Kayla Dunbar. Photo: Cim McDonald

In a play that centers of the interactions of the women in a household, the male characters could be given short shrift, however they are cultured (Chris Walters as Charles Bingley), forceful and measured (Brett Harris as Fitzwilliam Darcy), conniving and dangerous (Erik Gow as Mr. Wickham), ambitious and conceited (Matthew Hendrickson as Mr. Collins), and sarcastic and cynical (Paul Terry as Mr. Bennett—happy to retreat from all the feminine pursuits that surround him)

Finally, although the central point of Pride and Prejudice is that love is not about the instantaneous chemistry felt from a glance across a room, it is absolutely paramount the actors playing Mr. Darcy and Elizabeth Bennett are able to quickly establish a bond—even of antipathy— believable to the audience and allowing for the development of true and mutual feeling and respect.  The stage chemistry of Yoshié Bancroft and Brett Harris is like the tides of the ocean—back and forth, by moments restrained, then bursting forth with passion to subside and build again.  When the final embrace arrives, everyone heaves a deep sigh of relief and joy.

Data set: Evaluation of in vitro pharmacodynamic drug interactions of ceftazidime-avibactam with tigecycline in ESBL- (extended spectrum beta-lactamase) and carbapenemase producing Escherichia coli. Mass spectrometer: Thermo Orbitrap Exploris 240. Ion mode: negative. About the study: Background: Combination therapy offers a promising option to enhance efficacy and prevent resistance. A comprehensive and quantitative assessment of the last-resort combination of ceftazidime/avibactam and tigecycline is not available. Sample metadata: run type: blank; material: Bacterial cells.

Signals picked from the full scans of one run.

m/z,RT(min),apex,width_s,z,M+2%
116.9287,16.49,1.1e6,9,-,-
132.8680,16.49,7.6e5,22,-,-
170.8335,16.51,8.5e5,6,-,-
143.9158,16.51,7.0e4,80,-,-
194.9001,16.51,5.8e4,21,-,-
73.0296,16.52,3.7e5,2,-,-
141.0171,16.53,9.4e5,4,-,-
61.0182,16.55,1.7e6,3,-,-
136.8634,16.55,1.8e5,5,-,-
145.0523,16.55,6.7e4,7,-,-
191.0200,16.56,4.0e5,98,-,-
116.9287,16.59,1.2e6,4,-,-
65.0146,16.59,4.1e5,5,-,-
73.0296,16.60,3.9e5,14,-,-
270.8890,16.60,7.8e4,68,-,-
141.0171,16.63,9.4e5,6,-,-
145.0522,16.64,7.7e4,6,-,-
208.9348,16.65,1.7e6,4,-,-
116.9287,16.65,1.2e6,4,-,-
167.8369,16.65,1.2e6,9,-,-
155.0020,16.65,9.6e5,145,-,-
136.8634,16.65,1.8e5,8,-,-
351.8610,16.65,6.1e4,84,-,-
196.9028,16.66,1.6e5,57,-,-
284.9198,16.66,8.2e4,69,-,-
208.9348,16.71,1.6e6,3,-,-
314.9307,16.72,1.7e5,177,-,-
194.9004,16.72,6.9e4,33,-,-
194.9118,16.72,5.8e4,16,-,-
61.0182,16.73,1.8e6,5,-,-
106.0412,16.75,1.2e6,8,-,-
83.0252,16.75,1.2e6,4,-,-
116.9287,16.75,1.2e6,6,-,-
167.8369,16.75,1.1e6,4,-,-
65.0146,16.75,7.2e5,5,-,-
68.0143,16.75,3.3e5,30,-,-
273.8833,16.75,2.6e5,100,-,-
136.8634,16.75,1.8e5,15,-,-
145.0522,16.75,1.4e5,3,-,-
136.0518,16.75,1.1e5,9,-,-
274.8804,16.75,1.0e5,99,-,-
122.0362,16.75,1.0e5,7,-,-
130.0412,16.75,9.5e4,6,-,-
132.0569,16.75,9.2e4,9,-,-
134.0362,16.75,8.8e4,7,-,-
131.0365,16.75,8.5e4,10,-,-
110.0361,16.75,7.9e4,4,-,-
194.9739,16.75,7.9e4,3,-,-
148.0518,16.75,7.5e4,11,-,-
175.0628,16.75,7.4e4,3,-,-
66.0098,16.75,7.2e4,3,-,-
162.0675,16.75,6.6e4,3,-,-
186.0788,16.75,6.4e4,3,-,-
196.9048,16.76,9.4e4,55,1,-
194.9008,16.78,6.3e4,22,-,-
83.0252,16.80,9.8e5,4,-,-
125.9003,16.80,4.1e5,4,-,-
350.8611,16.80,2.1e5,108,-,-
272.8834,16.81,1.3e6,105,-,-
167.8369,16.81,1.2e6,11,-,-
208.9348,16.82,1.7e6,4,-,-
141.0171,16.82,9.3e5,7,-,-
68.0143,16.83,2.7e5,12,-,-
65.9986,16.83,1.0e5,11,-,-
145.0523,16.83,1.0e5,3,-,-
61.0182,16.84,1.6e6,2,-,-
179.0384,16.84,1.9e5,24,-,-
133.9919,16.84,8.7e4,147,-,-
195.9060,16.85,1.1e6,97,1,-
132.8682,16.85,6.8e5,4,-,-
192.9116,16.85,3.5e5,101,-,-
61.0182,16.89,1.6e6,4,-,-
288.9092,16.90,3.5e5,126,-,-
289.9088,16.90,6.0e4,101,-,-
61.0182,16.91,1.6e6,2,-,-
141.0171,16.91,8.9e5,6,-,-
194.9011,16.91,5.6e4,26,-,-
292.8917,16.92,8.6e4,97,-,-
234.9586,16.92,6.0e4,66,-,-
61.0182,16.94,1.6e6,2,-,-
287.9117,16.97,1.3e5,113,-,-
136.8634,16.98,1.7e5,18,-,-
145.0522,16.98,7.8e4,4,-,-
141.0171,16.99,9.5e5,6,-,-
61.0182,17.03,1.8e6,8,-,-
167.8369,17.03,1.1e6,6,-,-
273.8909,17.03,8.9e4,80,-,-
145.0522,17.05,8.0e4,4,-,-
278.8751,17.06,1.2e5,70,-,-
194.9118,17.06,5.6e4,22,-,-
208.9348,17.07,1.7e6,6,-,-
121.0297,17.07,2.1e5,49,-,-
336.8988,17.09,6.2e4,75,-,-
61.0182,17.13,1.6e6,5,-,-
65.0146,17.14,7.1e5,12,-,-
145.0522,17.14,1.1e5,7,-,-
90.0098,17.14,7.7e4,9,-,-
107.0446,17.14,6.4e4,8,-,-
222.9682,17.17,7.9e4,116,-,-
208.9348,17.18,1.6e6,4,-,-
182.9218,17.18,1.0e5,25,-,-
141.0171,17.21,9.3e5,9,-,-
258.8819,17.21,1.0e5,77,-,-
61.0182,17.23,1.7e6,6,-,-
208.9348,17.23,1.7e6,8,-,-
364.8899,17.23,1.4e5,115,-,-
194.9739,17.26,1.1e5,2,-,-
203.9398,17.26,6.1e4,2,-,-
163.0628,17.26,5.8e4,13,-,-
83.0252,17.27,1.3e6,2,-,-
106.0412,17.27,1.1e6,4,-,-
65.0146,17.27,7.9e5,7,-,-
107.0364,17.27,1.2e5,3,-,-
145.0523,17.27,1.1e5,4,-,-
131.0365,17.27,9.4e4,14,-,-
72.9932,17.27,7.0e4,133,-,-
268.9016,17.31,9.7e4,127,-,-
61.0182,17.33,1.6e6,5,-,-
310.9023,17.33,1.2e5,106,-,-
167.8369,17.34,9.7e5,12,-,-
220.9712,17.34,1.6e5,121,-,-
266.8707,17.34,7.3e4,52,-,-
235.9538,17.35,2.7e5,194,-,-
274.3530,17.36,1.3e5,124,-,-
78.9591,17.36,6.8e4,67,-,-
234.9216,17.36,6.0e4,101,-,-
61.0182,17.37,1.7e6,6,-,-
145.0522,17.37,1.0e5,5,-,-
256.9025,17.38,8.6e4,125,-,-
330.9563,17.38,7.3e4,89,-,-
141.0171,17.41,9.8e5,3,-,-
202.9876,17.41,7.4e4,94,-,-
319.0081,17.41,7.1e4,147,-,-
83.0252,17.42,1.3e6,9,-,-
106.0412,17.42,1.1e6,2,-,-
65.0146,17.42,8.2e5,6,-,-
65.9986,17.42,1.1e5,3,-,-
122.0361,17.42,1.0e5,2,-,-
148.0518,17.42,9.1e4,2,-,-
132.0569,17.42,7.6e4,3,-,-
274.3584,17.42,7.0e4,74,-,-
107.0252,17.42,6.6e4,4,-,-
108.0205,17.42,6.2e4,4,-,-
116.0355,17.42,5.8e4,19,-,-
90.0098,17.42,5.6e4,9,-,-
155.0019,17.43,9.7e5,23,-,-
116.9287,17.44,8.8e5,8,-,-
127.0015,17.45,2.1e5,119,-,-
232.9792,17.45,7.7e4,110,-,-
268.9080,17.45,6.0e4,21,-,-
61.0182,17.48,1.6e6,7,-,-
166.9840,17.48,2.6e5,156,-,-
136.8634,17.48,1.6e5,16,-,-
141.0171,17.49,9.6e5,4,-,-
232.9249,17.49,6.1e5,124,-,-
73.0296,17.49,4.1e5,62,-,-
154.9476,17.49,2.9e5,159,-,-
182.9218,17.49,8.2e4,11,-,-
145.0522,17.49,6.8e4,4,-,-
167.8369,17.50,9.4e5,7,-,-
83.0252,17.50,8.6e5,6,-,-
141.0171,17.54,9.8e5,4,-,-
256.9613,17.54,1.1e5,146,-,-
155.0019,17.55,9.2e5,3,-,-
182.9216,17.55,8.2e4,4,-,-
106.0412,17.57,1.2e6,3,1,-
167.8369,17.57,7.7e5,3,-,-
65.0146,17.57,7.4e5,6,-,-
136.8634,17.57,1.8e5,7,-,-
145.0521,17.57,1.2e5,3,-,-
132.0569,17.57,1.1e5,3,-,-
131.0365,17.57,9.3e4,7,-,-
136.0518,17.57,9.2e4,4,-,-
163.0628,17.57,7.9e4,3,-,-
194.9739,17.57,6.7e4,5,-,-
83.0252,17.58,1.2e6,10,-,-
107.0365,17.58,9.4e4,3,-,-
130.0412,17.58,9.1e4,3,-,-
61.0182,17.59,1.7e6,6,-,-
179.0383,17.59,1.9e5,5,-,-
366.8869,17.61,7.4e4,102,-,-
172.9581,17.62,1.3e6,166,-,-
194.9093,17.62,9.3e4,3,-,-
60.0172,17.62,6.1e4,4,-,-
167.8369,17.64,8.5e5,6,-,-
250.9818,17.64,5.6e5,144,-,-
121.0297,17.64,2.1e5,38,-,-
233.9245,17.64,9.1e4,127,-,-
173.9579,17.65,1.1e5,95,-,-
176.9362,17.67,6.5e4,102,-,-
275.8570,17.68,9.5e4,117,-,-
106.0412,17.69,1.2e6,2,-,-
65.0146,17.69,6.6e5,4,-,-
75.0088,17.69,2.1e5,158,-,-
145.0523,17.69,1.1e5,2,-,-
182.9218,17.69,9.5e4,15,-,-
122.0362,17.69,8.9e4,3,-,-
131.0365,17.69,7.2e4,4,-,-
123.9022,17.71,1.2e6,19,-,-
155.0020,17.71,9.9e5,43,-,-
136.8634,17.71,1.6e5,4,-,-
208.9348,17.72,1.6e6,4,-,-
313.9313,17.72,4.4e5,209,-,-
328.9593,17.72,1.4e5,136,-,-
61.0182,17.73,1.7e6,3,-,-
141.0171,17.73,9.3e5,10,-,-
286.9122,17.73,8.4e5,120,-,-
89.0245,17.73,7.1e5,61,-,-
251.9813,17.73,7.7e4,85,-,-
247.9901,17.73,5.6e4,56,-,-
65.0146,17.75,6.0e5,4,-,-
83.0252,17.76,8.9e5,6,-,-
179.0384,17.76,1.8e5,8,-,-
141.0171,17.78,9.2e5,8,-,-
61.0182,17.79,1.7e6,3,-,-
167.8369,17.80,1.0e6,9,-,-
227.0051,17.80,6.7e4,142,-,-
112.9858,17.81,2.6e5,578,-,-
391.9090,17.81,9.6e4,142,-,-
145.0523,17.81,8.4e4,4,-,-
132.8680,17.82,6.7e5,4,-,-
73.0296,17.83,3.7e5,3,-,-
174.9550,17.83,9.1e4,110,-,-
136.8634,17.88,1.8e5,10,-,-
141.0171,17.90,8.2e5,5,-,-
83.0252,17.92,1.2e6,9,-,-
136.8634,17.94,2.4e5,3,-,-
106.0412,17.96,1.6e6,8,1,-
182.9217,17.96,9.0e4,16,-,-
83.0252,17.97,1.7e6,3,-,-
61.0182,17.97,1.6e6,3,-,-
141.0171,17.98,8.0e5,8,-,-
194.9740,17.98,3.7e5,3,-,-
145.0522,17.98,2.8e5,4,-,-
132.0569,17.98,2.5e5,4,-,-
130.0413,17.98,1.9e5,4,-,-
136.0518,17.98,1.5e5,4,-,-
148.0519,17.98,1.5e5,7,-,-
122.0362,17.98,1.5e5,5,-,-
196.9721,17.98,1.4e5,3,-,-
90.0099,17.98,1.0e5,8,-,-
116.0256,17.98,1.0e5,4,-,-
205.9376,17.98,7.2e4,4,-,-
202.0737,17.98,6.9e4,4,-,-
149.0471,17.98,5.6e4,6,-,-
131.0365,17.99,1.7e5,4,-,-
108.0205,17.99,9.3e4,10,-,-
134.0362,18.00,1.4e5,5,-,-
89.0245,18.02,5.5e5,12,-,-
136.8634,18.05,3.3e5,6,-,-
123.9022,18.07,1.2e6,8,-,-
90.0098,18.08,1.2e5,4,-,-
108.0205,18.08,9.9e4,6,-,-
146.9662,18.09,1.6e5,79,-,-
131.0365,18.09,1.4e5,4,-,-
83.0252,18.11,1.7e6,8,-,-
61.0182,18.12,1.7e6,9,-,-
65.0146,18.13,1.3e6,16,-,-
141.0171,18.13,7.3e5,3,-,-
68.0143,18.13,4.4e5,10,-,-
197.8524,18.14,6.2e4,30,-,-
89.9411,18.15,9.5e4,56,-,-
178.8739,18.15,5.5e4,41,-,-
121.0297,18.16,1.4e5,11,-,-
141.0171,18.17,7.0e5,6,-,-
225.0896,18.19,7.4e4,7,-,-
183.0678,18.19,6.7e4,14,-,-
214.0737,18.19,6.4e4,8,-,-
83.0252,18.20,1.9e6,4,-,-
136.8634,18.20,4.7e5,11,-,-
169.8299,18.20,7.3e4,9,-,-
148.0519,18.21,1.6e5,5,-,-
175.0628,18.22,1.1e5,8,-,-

Under the expert guidance of Julie McIsaac the entire ensemble excels at creating and sustaining the tension necessary to bring the many plot points to fruition.

If this is the beginning of the 25th season, I can’t wait to see what other theatrical treats await!

Pride and Prejudice by Jane Austen, adapted by Janet Munsil
Chemainus Theatre Festival
February 17-March 25, 2017
Tickets: $26-$69without buffet $38-98 with—depending on day and time
250-246-9820 / Toll Free: 1-800-565-7738



Cast and Creative Team (alphabetically)

Brian Ball Set Designer
Yoshié Bancroft Elizabeth “Lizzie” Bennet
Julie Casselman Kitty Bennet/Lady Anne de Bourgh
Kayla Dunbar Mary Bennet/Charlotte Lucas/Choreographer/Dance Captain
Erik Gow Mr. George Wickham
Crystal Hanson Costume Designer
Brett Harris Mr. Fitzwilliam Darcy/Dialect Coach
Matthew Hendrickson Mr. Collins/Mr. Gardiner
Julie McIsaac Director
Melissa Morris Jane Bennet/Georgiana Darcy/Musical Director
Caitriona Murphy Mrs. Gardiner/Lady Catherine de Bourgh
Amy Lee Newman Mrs. Bennett/Mrs. Reynold
Anne Taylor Stage Manager
Paul Terry Mr. Bennet
Chris Walters Mr. Charles Bingley
Lindsay Warnock Lydia Bennet/Caroline Bingley
Mel Watkins Assistant Stage Manager
John Webber Lighting Designer

Further Reading: